Lt. Gov. Sheila Simon's suggestion that the state comptroller should have been the one to catch the $54 million fraud in Dixon city government is as laughable as it is political. But from her absurd notion comes an idea worth considering.
On our list of people who should have detected Rita Crundwell’s $54 million larceny at some point during two decades of Dixon’s fraudulent finances, State Comptroller Judy Baar Topinka doesn’t even make the top 10.
In fact, she wasn’t even on our list until Lt. Gov. Sheila Simon suggested recently that Topinka should have caught the fraud. So we figured, Why not? There’s lots of blame to go around.
But Topinka’s share of responsibility would be small, indeed.
The Crundwell caper has not been in the news lately. The story has cooled while the city of Dixon awaits a check from the sale of Crundwell’s assets and Crundwell settles in to spend the better part of the next two decades in federal prison.
So Simon’s broadside on the state comptroller’s office was unexpected – until you consider the political context.
Topinka, a one-time Republican candidate for governor, plans to seek re-election next year to a second term as comptroller.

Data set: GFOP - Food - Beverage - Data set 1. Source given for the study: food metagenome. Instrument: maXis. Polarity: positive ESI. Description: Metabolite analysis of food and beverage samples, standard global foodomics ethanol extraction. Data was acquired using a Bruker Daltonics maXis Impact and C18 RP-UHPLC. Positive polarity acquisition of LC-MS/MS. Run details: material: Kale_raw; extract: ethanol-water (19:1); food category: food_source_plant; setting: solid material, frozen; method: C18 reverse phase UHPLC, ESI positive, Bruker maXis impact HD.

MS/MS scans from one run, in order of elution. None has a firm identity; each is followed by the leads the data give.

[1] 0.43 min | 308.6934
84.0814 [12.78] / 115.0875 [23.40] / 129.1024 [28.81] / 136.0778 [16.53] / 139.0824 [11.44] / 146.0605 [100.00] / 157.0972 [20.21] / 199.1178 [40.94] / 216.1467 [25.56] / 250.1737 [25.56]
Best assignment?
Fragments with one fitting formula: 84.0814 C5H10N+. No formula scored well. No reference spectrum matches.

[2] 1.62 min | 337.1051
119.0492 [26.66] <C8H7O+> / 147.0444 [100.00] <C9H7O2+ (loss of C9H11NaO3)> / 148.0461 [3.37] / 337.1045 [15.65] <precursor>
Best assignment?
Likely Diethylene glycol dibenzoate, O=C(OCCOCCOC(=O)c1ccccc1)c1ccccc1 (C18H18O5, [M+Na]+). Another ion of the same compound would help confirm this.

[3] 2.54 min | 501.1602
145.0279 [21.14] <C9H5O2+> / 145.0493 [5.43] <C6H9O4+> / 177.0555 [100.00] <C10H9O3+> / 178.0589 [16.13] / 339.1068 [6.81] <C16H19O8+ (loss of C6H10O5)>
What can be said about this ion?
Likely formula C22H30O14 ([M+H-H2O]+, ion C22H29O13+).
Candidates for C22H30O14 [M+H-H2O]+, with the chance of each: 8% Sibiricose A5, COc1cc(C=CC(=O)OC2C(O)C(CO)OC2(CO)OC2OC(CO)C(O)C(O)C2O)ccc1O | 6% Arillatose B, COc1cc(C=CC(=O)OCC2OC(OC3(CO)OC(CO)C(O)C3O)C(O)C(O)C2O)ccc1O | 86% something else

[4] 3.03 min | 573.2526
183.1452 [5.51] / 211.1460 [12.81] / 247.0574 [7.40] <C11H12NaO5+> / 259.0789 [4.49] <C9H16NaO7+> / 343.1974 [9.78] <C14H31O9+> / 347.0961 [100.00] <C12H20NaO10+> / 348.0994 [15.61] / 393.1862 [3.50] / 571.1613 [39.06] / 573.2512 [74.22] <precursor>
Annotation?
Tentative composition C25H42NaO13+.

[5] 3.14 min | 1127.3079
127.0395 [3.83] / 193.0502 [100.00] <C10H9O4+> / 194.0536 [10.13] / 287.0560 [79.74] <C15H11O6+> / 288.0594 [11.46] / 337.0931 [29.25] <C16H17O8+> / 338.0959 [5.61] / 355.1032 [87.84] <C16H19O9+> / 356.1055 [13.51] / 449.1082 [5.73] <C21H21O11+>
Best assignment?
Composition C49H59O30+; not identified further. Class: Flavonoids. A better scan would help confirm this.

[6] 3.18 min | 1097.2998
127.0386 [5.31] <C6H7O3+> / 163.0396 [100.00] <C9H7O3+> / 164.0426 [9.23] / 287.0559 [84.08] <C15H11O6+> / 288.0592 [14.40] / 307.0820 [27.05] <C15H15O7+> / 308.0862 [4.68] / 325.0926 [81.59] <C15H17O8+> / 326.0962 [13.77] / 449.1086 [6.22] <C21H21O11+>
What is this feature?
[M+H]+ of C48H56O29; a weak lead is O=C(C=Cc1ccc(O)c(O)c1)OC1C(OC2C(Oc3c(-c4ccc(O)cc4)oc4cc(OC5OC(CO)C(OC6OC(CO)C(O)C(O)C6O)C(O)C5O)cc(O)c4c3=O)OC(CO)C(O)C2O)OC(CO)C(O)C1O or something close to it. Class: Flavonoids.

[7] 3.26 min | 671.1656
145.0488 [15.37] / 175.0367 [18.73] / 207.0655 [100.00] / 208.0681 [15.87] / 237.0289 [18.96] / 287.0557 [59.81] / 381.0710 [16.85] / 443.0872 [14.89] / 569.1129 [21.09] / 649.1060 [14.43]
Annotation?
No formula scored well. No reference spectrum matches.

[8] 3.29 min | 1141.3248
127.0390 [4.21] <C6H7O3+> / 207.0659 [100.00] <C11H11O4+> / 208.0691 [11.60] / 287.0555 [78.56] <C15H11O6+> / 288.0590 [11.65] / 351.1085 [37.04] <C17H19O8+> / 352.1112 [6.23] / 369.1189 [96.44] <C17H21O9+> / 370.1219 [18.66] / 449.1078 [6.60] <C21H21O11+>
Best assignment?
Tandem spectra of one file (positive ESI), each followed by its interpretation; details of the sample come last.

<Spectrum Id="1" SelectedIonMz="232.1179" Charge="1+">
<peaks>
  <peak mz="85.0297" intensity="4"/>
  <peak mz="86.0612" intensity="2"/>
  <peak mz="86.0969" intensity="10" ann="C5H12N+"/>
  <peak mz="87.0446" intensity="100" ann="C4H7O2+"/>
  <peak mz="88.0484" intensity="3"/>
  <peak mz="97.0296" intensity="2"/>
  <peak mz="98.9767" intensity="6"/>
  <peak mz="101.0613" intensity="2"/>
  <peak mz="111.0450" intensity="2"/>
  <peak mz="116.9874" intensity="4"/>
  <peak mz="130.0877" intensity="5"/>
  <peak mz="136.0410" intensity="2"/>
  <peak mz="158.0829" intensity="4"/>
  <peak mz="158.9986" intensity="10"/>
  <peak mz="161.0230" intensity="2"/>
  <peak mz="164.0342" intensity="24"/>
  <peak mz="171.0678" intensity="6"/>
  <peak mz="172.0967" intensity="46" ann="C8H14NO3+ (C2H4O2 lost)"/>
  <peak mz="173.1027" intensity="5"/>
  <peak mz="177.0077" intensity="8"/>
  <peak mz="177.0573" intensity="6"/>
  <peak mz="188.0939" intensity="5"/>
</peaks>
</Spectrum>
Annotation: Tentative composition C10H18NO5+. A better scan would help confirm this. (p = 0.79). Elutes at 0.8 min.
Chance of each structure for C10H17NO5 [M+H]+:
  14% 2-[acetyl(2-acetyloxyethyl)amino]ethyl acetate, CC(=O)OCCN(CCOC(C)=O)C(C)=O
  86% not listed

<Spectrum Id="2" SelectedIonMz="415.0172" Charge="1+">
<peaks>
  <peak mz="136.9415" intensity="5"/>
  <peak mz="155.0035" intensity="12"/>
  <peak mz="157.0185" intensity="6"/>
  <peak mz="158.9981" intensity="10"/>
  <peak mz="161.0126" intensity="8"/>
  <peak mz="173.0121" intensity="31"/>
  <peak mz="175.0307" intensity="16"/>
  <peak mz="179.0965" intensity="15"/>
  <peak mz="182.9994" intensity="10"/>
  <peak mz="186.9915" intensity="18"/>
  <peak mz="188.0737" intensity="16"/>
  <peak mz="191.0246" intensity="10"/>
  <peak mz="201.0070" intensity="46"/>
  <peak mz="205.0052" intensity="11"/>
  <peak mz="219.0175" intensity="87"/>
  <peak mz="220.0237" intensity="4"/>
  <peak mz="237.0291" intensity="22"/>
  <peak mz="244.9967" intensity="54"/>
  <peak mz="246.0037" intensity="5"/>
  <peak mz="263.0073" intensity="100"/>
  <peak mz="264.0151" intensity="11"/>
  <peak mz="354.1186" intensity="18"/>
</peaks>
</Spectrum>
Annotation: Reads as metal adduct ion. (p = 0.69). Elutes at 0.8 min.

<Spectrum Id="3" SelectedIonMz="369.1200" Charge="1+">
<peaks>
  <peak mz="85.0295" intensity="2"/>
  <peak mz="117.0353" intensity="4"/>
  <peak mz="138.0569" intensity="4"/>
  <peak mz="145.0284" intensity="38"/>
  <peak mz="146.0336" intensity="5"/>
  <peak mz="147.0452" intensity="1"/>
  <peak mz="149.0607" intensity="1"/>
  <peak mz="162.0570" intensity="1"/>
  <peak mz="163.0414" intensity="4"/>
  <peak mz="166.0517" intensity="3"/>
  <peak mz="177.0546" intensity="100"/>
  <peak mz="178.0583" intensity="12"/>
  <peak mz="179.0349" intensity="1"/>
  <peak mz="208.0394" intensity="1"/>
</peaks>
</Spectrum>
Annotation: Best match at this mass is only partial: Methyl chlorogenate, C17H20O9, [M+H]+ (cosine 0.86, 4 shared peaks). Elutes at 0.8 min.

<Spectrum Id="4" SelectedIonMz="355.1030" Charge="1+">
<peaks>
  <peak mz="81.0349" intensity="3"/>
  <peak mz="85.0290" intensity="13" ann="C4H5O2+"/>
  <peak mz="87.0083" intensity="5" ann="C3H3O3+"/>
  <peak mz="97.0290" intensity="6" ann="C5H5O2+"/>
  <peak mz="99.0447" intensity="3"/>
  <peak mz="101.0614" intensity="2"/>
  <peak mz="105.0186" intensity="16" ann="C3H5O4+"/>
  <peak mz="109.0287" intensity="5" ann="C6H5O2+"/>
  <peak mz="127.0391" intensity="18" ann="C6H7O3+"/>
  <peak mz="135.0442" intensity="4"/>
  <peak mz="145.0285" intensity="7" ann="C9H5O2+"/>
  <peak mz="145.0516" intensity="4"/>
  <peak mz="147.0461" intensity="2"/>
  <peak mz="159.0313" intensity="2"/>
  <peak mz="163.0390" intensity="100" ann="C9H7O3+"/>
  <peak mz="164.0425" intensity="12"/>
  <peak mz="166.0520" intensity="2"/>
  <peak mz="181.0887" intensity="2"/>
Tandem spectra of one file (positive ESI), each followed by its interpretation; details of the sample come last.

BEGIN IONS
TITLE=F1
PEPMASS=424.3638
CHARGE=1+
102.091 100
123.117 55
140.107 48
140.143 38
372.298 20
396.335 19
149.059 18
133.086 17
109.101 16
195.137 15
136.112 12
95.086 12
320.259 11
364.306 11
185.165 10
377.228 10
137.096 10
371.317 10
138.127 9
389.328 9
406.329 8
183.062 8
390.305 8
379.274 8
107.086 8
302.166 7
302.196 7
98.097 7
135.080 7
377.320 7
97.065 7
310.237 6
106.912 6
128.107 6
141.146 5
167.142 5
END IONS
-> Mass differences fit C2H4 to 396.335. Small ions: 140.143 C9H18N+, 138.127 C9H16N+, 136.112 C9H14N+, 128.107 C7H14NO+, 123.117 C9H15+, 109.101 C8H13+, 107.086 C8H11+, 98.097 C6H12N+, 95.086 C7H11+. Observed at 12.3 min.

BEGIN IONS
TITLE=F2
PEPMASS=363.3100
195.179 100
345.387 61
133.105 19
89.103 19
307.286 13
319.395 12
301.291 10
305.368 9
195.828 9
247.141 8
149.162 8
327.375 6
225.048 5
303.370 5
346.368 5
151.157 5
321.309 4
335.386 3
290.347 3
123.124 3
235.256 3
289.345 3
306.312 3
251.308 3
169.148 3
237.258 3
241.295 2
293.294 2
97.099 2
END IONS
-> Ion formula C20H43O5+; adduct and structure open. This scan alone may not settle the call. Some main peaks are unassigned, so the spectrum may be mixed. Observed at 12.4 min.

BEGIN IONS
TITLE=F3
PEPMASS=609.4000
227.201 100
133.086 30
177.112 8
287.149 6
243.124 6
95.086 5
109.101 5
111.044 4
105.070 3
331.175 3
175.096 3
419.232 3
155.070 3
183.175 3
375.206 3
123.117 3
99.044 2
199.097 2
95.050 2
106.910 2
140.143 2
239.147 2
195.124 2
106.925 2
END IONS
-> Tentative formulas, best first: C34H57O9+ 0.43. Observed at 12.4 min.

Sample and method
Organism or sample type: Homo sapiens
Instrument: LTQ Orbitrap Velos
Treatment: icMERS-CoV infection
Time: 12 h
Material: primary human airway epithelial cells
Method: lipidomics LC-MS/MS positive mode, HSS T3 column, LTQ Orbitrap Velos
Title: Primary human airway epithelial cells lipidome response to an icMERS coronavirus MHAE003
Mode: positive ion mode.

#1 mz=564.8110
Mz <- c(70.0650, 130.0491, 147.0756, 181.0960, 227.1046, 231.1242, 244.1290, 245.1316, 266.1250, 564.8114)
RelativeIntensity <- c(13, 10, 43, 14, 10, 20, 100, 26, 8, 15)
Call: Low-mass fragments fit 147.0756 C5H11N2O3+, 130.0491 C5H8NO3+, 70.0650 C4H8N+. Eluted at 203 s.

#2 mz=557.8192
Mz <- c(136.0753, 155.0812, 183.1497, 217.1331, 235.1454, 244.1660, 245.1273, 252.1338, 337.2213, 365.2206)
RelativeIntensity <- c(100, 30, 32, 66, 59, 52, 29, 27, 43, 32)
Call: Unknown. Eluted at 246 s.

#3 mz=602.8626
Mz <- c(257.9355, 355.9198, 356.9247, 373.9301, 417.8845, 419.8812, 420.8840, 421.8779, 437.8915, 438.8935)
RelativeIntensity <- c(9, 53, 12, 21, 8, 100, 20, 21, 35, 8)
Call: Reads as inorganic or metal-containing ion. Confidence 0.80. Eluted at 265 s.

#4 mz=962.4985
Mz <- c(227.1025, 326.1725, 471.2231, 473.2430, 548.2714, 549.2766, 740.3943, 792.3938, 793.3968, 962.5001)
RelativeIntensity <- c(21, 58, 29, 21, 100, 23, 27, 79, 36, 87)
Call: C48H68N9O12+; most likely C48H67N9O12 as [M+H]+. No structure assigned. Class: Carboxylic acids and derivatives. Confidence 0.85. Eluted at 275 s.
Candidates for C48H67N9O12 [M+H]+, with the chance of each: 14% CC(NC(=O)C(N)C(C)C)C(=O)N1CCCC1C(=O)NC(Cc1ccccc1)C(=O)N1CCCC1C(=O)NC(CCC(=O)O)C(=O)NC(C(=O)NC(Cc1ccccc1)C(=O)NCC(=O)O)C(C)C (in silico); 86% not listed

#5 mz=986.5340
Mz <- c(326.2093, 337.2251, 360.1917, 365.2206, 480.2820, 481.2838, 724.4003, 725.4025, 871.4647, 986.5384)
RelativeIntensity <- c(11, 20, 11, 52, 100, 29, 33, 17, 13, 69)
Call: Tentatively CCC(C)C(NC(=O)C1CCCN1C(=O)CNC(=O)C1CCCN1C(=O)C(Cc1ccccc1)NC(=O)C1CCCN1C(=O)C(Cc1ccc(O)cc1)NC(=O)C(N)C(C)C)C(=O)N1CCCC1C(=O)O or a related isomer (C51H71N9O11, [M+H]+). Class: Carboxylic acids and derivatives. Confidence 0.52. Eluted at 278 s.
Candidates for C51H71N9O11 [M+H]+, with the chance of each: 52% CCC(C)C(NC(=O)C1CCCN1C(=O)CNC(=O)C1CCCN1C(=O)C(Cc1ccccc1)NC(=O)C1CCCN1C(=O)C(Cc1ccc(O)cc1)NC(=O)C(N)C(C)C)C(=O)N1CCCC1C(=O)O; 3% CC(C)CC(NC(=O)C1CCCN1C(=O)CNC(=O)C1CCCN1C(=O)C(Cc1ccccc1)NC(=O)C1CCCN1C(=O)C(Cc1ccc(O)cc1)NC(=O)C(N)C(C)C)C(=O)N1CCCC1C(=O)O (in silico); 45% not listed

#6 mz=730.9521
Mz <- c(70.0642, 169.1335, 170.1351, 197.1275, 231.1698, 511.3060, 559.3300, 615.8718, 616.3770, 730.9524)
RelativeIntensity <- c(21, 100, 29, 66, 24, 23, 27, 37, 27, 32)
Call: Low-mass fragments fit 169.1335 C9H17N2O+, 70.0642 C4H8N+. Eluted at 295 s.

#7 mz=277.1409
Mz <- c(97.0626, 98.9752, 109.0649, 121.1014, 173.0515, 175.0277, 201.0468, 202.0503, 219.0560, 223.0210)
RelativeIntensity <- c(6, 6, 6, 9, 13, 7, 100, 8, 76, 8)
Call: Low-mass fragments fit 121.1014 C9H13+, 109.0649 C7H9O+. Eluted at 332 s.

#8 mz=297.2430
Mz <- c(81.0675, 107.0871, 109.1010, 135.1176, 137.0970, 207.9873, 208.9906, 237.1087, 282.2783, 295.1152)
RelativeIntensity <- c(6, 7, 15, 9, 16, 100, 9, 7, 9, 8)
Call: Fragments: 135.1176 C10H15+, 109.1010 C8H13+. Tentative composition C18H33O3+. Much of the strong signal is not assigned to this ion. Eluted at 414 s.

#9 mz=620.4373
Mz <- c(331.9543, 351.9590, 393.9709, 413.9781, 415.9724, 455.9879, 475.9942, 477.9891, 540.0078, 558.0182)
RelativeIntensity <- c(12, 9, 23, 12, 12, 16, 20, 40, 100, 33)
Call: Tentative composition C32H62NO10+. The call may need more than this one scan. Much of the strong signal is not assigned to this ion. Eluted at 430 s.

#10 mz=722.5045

Simon, the state’s lieutenant governor, has announced she will abandon the quickly sinking USS Governor Quinn and will be a candidate in 2014 for the Democratic nomination for comptroller.
Because Dixon’s scandal is statewide – even national – news, Simon thought she might be able to tie that anchor to Topinka.
In politics, you sometimes have to just throw mud on the wall and see what sticks. Hey, Crundwell was city comptroller, Topinka is state comptroller – gotta be something there, right?
Nice try, but nobody is buying it.
The state comptroller’s job includes ensuring that independent audits are conducted for about 8,000 units of government in Illinois, which must file their annual audits with the comptroller’s office. Asking that office to re-audit all of those financial statements is, of course, absurd.
But Simon’s attention to the matter is not totally without merit.
She suggested better online access to all those local government audits. Topinka’s office reported it already had plans to enhance its website this fall.
And maybe, Simon suggested, such frauds as Crundwell’s could be detected if audits of similar-sized local governments were compared to determine whether some have abnormally high levels of spending or indebtedness. Perhaps some changes in how local auditors must report that information to the state would make such comparisons easier.
In short, a review of the process is a good idea.
But as a political issue, it just doesn’t hold water.